Cactus Flower

Known as much for her multiple sclerosis as for her songwriting gift, Victoria Williams finds Water to Drink under the wild desert sun

Williams laughs when her story is compared to Survivor, but she admits there's a real pioneer spirit to her life. "Everything's a project," she mock complains. They dug a well and Olson built a stone-lined swimming pool, which sits behind the house, between the solar panels and a donkey corral. Walking from the house to the chaparral bottom, Williams stops to check on the fruit trees -- peaches, plums, apricots and nectarines. A family of quail hops through the grove. Williams picks some fruit, taking a bite of a peach that's been pecked at by some birds. "They manage to find the sweetest ones," she comments, "and I'm not worried about bird spit." Asked about her health, Williams says she's fine, though she has to watch herself; instead of walking around the property, she often bicycles, which she says "puts less stress on my body." And while she's always preferred to act as her own roadie, lugging her amp on and offstage, she now lets others do the job. Still, any physical frailty is countered by what Williams calls her "stubborn, self-sufficient streak." Recently back from a tour opening for Lou Reed, she says that the road can be exhausting and a strain on her health -- but in the same breath complains that the time allotted for her set was too short. "After an hour I'm just getting warmed up," she says, adding that two hours is her ideal set length. "I feel fine these days."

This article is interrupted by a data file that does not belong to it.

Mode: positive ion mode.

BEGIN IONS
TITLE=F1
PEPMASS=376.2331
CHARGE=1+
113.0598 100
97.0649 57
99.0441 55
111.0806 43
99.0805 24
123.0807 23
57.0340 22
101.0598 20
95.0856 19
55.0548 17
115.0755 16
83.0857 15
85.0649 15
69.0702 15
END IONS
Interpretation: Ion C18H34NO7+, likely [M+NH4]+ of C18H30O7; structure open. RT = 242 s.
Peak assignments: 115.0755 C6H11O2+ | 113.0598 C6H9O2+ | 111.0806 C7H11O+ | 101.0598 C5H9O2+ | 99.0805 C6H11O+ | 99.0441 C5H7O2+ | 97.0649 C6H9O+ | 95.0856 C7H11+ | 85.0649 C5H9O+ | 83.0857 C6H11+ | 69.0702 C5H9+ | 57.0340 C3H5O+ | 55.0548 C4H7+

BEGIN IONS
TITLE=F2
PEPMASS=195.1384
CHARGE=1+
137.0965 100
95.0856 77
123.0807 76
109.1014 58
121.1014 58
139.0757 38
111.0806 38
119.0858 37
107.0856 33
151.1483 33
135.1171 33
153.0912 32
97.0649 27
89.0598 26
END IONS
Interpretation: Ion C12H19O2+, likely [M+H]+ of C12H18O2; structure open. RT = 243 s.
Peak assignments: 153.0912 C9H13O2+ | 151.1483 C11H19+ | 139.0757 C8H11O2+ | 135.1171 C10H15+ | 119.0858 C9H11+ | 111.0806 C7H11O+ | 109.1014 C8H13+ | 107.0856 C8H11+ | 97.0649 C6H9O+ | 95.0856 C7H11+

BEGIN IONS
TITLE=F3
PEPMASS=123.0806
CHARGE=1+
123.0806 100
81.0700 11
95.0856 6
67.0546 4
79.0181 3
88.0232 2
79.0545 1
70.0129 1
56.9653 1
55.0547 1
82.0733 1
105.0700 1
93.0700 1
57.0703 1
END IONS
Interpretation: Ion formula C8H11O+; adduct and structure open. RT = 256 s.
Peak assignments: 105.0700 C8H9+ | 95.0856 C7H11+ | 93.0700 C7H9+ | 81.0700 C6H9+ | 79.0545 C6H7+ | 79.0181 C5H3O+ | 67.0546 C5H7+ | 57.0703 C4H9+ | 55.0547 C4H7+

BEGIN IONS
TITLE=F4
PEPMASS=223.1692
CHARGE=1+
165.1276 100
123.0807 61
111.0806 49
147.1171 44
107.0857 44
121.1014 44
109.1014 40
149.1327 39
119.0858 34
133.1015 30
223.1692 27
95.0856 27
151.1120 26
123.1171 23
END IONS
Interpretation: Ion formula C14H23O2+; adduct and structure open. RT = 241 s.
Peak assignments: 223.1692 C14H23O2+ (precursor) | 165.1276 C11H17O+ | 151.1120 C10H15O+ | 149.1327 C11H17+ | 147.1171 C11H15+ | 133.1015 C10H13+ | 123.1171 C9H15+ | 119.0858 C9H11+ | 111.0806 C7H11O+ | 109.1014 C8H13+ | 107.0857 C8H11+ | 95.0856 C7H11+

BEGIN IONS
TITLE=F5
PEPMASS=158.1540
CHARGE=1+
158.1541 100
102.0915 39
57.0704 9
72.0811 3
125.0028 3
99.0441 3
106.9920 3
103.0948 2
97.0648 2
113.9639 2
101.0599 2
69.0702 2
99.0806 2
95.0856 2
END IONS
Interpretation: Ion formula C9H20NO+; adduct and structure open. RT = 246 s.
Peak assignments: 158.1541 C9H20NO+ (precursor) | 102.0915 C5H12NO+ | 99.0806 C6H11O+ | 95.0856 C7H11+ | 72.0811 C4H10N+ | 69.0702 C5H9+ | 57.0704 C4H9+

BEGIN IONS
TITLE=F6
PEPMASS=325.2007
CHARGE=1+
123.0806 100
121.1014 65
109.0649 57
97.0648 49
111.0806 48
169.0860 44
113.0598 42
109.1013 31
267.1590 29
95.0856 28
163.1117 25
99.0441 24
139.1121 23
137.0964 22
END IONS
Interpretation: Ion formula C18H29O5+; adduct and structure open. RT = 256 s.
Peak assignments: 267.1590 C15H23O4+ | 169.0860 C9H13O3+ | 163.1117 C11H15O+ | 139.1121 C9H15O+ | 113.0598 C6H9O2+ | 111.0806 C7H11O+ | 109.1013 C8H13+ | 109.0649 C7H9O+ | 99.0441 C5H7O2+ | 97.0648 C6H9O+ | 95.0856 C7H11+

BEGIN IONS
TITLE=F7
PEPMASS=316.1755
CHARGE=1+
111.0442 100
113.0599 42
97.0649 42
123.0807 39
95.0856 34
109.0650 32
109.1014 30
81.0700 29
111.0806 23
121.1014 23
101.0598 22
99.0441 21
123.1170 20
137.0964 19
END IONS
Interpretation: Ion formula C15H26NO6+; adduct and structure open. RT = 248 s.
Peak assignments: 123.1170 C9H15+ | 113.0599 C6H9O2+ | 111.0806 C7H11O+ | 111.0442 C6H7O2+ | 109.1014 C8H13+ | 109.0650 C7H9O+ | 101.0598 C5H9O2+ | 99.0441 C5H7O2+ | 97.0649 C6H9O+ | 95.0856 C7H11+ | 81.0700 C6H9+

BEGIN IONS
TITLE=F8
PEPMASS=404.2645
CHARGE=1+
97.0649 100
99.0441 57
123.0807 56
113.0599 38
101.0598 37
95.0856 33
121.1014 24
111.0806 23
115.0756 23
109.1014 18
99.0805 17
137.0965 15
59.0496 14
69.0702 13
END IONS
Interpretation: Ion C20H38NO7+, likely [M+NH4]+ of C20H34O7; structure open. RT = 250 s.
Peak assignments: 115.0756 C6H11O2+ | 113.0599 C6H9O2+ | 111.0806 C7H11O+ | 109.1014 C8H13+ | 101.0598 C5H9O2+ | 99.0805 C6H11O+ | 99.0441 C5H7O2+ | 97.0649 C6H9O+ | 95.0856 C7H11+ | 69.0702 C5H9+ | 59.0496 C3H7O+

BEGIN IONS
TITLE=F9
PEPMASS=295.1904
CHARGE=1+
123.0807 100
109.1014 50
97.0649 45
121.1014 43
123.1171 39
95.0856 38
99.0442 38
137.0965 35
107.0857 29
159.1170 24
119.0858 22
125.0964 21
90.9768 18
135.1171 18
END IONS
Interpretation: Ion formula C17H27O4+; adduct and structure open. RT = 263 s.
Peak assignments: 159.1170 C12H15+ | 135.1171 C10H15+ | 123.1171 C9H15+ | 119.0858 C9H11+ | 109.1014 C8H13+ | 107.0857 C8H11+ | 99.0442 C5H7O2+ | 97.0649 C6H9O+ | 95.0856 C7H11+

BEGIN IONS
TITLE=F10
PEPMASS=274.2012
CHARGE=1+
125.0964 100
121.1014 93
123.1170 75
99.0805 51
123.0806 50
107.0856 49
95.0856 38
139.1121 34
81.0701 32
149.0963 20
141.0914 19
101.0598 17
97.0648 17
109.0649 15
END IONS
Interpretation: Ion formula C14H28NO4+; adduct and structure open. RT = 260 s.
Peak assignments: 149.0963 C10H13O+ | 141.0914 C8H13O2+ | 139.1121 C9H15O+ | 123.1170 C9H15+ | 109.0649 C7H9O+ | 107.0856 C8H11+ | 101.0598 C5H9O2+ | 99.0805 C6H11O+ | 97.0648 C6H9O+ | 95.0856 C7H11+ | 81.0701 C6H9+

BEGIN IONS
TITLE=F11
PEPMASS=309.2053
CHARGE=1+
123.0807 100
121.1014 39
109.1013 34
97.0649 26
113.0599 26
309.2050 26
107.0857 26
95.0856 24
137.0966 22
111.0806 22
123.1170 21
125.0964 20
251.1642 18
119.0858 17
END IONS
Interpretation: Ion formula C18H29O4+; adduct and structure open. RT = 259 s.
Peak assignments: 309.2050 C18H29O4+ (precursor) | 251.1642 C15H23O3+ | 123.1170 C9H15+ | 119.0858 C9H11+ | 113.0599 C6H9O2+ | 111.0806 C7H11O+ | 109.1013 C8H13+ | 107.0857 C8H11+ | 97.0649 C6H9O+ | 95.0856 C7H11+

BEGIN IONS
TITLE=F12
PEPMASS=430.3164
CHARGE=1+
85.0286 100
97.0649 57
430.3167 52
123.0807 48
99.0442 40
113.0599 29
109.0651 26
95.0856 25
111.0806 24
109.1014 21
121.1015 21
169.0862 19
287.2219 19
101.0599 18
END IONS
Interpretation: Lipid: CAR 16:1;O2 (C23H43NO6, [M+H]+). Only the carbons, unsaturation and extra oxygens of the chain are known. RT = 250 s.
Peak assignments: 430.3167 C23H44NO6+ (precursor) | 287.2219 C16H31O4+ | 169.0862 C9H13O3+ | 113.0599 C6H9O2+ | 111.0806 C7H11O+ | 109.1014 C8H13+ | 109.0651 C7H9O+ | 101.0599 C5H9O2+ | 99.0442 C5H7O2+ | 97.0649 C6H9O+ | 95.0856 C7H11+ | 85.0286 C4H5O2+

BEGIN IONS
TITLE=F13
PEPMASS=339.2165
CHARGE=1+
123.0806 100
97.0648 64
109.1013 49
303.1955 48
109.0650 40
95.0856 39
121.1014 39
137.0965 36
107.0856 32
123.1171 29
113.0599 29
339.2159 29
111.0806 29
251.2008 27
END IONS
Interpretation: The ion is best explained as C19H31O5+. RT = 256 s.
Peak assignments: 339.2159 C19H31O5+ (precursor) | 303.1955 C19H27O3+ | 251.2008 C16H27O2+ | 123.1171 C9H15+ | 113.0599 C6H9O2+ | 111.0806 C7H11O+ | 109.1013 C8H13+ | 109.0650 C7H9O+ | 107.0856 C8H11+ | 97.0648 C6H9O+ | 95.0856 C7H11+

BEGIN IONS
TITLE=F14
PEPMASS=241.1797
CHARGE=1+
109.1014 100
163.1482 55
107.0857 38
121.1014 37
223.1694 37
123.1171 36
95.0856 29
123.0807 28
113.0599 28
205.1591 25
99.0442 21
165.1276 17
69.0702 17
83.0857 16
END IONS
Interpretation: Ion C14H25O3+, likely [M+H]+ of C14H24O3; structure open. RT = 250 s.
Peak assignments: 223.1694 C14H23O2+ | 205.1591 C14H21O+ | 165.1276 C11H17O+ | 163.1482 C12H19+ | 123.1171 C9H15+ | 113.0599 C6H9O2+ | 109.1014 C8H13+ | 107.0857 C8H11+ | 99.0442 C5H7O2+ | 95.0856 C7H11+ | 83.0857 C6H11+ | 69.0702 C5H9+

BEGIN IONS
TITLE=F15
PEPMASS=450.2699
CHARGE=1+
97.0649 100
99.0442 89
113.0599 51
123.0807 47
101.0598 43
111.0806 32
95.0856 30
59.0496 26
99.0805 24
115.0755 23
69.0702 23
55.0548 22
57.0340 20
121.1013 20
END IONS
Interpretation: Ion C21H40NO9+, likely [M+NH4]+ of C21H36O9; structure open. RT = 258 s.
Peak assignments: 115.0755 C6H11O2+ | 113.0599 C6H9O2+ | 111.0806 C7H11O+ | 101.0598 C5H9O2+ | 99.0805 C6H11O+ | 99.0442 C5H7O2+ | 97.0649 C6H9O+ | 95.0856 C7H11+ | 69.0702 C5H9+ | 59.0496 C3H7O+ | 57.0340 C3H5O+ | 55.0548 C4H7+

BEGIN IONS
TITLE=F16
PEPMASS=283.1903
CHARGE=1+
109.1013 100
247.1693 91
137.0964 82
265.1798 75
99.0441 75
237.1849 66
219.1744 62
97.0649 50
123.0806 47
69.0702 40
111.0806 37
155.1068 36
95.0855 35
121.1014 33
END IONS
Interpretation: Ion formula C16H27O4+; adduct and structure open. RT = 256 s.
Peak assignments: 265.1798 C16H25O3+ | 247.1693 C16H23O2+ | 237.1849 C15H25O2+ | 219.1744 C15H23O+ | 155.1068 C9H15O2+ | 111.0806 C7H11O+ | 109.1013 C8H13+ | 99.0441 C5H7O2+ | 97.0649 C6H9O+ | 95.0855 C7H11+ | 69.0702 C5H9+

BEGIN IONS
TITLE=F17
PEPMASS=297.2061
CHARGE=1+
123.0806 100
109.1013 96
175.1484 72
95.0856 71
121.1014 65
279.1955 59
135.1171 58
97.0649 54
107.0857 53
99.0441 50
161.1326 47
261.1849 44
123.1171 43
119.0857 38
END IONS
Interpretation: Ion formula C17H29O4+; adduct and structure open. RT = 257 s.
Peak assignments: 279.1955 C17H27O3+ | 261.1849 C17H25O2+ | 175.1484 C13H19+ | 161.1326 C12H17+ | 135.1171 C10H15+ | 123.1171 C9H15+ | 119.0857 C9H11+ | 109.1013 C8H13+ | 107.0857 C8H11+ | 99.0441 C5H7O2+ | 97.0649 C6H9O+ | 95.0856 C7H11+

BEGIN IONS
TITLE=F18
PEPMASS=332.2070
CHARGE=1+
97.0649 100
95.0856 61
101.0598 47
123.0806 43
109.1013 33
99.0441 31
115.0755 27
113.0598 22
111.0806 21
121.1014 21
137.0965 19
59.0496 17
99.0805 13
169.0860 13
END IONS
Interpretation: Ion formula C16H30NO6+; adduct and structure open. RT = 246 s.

Victoria Williams on life in the desert: "I know all the critters around here ... I talk to them."
Chris Strother
Victoria Williams on life in the desert: "I know all the critters around here ... I talk to them."


Scheduled to perform on Friday, December 15 with Mark Olson, and Howe Gelb. Showtime is 9 p.m.
Nita's Hideaway in Tempe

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